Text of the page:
Financial planners warn of ruin as stock trading takes on video game traits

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The individual investor has never had more power.Platforms like Robinhood have made it possible to trade stocks — for free — from your phone. Millions have signed up, and many jumped into the trading frenzy around GameStop stock in the past few weeks.But what played out in the market didn’t look like investing to many financial planners.”I’d almost put it equivalent to gambling,” said Paul West, Managing Partner at Carson Wealth. “The best long term investors look so far out into the future instead of what’s happening today.”For many of those armed with trading apps, that’s not what’s happening. Free trades and easy access on mobile phones has created a new class of day traders. West says a central theme of day trading is a desire to ‘get-rich-quick.’He notes it rarely works.Still, traders seem to be hooked. And West attributes that to the way the apps, like Robinhood, are designed: bright red and green displays for losses and gains, alerts for big moves. Industry watchers have called it ‘gamification.'”So why are investing apps creating gamification? To get people to keep coming back,” he said.Warren Buffett’s long-time business partner Charlie Munger put it more bluntly at a February 2019 meeting.”I regard that as roughly equivalent to trying to induce a bunch of young people to start off on heroin,” he quipped. “It is really stupid.”Robinhood, the platform most popular among these newly-minted day traders, says its technology allows “investing for everyone” and that it’s “on a mission to democratize finance for all.”The company pushed back hard on ‘gamification’ criticism in a statement to Bloomberg: “Those who dismiss new and younger investors, who come from increasingly diverse backgrounds, as unsophisticated or unserious perpetuate the myth that investing is only for the wealthy.”Some in the finance industry say making trading like video games might actually be helpful for investors and key to drawing in younger people.Willis Towers Watson noted in a report that “gamification … may be one way … to engage and educate future investors.” West is skeptical.”While getting people knowledgeable about the market is a good thing, the behavior of how they interact with it is very worrisome,” he said.West argues free stock trading on your phone has come with a hidden cost: Replacing long-term investing strategies designed to build wealth and support retirement with “FOMO,” or fear of missing out.”Now I go and make my trade and I’m looking 30 seconds later to see if I made money,” West noted of the behavior traders are learning on the app-based platforms. “So let’s say you have a yard and you plant an oak tree. Are you going to look every day to see how much it grew? No! You’re not!”

The individual investor has never had more power.

Platforms like Robinhood have made it possible to trade stocks — for free — from your phone. Millions have signed up, and many jumped into the trading frenzy around GameStop stock in the past few weeks.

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But what played out in the market didn’t look like investing to many financial planners.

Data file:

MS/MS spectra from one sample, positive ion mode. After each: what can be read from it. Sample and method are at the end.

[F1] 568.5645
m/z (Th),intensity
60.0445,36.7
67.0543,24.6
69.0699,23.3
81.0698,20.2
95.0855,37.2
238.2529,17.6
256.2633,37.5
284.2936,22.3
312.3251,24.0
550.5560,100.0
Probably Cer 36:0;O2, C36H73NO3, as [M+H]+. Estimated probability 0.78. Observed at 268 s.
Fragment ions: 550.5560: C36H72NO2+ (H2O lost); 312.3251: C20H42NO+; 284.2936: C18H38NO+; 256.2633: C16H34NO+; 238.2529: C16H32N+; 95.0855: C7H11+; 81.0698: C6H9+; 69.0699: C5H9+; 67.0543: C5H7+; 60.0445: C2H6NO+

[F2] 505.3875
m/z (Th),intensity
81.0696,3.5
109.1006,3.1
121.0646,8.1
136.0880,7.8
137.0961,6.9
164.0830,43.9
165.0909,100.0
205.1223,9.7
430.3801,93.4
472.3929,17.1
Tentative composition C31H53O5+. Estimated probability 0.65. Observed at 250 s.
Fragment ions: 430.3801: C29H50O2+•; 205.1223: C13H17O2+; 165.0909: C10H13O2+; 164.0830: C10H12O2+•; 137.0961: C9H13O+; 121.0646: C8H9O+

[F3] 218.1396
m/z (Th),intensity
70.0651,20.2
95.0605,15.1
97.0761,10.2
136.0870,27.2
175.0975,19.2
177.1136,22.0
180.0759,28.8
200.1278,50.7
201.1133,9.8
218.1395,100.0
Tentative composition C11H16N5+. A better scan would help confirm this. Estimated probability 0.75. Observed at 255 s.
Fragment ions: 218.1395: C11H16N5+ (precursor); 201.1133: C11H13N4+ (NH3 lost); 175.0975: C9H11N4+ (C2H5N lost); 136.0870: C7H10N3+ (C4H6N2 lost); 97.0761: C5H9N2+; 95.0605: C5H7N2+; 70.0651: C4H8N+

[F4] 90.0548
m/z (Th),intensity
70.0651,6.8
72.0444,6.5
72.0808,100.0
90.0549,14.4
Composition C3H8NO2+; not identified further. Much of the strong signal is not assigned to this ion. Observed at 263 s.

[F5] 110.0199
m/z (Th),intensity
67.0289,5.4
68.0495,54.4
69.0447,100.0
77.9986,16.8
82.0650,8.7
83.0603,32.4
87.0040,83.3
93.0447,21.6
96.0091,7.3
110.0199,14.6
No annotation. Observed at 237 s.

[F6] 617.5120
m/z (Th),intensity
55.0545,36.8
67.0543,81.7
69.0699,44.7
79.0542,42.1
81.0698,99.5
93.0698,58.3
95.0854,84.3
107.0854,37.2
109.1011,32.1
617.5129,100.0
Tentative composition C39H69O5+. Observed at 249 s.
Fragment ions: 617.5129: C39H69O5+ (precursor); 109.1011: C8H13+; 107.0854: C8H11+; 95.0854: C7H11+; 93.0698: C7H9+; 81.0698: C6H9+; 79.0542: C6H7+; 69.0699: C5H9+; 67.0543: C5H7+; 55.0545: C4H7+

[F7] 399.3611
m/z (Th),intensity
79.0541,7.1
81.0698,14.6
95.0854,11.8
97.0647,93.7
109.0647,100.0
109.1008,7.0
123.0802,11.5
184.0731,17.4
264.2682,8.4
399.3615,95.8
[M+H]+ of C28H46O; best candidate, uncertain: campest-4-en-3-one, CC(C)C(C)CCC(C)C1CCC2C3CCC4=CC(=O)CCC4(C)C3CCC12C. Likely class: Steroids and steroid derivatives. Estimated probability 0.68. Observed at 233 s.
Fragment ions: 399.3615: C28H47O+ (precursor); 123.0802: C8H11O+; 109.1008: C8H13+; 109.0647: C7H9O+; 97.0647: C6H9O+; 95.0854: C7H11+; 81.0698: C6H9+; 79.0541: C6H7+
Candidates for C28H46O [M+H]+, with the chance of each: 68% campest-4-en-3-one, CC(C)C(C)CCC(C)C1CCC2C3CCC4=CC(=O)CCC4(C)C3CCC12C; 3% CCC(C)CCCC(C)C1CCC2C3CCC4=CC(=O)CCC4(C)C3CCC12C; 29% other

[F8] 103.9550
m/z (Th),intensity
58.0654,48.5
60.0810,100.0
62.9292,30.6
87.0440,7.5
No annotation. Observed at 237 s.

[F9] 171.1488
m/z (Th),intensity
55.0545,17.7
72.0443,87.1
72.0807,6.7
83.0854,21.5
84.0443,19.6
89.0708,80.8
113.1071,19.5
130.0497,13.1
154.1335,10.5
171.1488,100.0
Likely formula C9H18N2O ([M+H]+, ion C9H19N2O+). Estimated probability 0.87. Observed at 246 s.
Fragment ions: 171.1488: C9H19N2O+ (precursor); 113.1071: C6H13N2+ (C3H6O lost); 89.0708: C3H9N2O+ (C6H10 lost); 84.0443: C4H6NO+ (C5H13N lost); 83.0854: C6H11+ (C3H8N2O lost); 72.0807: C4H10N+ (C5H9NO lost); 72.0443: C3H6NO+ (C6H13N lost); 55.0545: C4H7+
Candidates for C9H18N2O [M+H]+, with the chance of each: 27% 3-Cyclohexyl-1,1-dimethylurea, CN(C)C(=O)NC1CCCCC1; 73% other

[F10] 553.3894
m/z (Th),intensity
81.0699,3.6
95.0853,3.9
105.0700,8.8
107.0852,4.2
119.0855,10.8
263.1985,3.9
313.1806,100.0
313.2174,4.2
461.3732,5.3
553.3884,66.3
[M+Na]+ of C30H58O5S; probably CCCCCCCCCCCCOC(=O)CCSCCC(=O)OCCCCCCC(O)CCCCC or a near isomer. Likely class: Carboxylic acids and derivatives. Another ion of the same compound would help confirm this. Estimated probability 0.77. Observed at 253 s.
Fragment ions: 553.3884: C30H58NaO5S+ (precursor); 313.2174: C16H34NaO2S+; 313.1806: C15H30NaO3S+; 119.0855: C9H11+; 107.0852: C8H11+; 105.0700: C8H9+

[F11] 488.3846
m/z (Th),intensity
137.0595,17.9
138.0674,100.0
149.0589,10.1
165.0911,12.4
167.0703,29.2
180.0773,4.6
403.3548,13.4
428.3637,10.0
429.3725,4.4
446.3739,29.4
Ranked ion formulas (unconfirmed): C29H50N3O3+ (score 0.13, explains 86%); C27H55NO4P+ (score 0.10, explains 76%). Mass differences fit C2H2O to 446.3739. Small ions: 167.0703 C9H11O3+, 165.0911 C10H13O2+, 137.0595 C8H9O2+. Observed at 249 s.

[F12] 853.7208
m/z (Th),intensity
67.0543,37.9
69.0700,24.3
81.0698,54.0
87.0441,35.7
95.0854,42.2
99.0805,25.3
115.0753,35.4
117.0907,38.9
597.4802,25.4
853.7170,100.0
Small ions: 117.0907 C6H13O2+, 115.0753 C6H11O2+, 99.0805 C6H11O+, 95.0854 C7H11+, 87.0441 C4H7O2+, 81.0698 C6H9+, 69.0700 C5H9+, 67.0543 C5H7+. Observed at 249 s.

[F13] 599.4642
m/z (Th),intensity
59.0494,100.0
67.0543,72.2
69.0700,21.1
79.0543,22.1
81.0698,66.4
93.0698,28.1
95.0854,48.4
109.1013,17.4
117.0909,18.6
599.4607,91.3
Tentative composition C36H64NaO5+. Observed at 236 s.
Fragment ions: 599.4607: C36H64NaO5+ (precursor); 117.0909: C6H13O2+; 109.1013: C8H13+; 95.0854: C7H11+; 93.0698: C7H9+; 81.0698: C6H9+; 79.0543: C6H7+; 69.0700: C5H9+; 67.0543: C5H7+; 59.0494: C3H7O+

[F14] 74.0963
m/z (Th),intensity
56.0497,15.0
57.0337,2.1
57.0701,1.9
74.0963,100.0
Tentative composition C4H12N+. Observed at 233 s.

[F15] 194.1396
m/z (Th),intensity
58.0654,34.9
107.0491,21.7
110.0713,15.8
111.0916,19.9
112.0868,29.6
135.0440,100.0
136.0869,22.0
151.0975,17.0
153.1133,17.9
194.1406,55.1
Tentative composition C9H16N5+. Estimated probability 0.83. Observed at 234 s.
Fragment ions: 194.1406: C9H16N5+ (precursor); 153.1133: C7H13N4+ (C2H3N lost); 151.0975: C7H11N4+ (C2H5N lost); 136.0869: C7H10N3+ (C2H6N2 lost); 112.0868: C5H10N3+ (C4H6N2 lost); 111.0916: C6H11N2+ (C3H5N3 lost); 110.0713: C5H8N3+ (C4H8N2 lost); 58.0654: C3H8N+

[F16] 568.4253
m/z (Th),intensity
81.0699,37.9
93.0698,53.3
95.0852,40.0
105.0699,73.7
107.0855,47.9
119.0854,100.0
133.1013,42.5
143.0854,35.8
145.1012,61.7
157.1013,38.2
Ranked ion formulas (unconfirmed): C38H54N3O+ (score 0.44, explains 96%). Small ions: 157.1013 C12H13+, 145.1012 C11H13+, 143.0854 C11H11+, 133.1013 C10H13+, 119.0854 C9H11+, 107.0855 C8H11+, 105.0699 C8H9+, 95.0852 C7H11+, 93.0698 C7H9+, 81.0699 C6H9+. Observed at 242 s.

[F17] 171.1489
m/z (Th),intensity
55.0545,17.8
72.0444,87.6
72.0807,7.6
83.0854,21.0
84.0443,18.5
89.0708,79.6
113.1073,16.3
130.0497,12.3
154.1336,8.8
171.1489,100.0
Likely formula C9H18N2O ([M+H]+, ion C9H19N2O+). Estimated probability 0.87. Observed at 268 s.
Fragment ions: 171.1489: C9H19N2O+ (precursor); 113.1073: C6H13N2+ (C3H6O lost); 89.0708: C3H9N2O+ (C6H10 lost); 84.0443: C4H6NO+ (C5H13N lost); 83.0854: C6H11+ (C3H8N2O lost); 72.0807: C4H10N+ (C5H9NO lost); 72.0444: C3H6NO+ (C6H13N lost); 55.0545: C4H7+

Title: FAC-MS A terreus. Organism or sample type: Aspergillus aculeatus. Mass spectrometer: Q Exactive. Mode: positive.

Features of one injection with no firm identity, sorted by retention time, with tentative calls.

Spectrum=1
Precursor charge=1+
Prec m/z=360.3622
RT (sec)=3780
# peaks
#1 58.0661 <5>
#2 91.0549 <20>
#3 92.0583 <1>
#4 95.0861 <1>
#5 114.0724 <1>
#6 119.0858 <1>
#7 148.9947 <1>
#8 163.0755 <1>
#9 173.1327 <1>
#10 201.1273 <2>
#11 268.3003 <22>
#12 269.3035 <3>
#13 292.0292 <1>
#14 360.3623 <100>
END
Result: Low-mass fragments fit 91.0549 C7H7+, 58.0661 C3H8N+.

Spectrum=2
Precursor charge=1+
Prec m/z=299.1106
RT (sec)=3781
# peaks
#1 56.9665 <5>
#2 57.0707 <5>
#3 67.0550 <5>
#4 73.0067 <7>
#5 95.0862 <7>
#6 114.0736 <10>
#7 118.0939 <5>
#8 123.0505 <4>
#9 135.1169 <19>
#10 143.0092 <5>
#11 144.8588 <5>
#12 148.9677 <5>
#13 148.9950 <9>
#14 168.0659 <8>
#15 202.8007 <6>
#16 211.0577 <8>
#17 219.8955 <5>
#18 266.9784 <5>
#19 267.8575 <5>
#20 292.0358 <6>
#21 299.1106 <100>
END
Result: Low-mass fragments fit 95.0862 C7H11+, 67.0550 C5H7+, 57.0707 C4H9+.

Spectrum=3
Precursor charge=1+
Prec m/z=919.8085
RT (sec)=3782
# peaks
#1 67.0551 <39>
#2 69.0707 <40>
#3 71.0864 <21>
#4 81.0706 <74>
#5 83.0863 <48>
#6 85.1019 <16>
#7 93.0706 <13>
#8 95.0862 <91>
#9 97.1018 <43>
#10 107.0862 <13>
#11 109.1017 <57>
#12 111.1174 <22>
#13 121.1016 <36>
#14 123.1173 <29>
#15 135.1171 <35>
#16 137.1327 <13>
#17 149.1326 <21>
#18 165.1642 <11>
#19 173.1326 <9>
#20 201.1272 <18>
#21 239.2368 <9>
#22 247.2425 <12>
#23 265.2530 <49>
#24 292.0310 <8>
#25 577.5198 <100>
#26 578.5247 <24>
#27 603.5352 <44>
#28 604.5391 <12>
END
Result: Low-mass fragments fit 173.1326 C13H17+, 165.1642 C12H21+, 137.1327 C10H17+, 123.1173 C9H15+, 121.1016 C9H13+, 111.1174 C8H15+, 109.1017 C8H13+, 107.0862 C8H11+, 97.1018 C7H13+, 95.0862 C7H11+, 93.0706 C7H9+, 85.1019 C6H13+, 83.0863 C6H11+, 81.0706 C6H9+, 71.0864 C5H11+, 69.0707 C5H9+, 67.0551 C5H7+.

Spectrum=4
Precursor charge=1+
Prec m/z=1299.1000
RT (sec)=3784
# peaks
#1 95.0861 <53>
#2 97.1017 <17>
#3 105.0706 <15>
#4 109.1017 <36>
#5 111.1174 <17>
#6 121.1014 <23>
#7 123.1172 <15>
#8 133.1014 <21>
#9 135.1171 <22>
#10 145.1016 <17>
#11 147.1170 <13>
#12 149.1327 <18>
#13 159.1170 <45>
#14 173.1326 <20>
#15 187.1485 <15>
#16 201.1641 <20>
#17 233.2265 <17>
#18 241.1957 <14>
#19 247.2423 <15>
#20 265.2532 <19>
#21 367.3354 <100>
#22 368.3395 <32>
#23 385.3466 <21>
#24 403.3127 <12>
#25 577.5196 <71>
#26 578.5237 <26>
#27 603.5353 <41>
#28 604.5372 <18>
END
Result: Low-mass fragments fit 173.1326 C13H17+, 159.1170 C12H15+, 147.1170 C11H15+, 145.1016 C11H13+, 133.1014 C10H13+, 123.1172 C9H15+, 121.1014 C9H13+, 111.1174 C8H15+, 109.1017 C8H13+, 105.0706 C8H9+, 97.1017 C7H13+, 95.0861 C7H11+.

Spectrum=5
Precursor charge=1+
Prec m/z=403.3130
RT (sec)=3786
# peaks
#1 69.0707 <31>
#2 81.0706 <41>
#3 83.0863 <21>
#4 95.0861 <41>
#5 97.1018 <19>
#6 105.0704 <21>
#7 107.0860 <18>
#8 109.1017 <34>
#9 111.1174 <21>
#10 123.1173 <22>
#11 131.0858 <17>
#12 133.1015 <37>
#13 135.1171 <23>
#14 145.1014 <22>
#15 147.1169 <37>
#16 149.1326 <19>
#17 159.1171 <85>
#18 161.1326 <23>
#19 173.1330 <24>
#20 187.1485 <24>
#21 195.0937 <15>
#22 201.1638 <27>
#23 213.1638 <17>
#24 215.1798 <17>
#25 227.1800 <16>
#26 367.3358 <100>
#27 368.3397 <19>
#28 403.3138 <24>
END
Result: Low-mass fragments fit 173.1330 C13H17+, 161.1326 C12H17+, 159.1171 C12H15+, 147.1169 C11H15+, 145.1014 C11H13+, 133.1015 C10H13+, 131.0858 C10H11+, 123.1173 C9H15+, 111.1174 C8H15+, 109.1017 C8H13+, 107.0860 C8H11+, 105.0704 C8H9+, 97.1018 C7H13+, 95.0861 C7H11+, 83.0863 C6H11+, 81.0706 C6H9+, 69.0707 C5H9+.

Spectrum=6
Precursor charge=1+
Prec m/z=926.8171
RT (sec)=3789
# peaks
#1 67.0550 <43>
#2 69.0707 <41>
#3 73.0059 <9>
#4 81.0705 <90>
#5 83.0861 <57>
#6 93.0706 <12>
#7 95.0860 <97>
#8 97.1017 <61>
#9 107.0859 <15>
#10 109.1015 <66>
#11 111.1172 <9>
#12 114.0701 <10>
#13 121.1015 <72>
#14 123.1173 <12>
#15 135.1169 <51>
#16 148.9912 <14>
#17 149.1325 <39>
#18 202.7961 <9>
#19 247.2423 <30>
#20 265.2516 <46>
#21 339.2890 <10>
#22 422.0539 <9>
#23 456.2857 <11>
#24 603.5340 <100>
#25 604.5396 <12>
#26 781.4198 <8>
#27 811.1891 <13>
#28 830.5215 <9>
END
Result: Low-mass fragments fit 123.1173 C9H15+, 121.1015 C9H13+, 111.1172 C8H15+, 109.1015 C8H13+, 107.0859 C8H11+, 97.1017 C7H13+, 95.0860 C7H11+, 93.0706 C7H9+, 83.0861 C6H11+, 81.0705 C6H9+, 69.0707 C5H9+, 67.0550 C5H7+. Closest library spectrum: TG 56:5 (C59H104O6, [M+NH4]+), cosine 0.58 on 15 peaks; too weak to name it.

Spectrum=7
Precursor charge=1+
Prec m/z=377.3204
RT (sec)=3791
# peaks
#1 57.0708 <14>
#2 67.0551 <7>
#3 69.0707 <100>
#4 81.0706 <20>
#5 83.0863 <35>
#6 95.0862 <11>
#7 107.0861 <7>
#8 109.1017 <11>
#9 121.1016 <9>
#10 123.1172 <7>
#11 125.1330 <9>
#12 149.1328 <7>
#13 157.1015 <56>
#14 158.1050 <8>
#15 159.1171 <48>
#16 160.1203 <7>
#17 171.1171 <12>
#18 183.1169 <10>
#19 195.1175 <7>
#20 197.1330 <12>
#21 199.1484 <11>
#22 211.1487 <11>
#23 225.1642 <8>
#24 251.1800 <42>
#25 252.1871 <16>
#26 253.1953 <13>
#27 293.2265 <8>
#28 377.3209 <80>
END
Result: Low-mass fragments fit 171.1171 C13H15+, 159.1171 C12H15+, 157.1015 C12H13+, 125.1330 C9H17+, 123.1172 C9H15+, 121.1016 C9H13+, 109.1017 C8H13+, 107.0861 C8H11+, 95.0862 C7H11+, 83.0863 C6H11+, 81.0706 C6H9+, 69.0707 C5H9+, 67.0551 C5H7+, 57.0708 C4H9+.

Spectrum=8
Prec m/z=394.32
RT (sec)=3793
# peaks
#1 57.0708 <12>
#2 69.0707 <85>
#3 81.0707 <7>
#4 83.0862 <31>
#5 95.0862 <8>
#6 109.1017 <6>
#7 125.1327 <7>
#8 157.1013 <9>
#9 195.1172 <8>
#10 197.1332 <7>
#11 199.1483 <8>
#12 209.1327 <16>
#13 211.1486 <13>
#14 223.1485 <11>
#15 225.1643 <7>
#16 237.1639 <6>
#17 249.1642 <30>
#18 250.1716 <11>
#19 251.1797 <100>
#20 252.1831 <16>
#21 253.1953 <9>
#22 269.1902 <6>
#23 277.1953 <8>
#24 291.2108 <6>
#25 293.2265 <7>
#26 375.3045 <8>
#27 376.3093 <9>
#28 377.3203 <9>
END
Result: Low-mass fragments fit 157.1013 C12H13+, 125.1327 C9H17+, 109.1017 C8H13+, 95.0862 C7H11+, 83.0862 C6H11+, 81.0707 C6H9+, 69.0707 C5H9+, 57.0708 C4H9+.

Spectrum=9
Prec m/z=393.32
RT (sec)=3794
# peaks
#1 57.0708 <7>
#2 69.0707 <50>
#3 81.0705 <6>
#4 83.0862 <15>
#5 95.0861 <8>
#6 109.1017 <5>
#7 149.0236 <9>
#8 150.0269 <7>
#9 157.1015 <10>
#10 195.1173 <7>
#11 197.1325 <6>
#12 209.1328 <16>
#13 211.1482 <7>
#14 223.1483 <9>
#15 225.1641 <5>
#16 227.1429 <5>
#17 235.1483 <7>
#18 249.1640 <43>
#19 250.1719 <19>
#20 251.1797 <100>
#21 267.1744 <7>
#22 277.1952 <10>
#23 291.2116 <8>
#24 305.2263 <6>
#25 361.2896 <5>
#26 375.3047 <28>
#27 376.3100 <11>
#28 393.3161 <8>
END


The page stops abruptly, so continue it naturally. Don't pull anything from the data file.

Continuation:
“I’d almost put it equivalent to gambling,” said Paul West, Managing Partner at Carson Wealth. “The best long term investors look so far out into the future instead of what’s happening today.”

For many of those armed with trading apps, that’s not what’s happening. Free trades and easy access on mobile phones has created a new class of day traders. West says a central theme of day trading is a desire to ‘get-rich-quick.’

He notes it rarely works.

Still, traders seem to be hooked. And West attributes that to the way the apps, like Robinhood, are designed: bright red and green displays for losses and gains, alerts for big moves. Industry watchers have called it ‘gamification.’

“So why are investing apps creating gamification? To get people to keep coming back,” he said.

Warren Buffett’s long-time business partner Charlie Munger put it more bluntly at a February 2019 meeting.

“I regard that as roughly equivalent to trying to induce a bunch of young people to start off on heroin,” he quipped. “It is really stupid.”

Robinhood, the platform most popular among these newly-minted day traders, says its technology allows “investing for everyone” and that it’s “on a mission to democratize finance for all.”

The company pushed back hard on ‘gamification’ criticism in a statement to Bloomberg: “Those who dismiss new and younger investors, who come from increasingly diverse backgrounds, as unsophisticated or unserious perpetuate the myth that investing is only for the wealthy.”

Some in the finance industry say making trading like video games might actually be helpful for investors and key to drawing in younger people.

Willis Towers Watson noted in a report that “gamification … may be one way … to engage and educate future investors.”

West is skeptical.

“While getting people knowledgeable about the market is a good thing, the behavior of how they interact with it is very worrisome,” he said.

West argues free stock trading on your phone has come with a hidden cost: Replacing long-term investing strategies designed to build wealth and support retirement with “FOMO,” or fear of missing out.

“Now I go and make my trade and I’m looking 30 seconds later to see if I made money,” West noted of the behavior traders are learning on the app-based platforms. “So let’s say you have a yard and you plant an oak tree. Are you going to look every day to see how much it grew? No! You’re not!”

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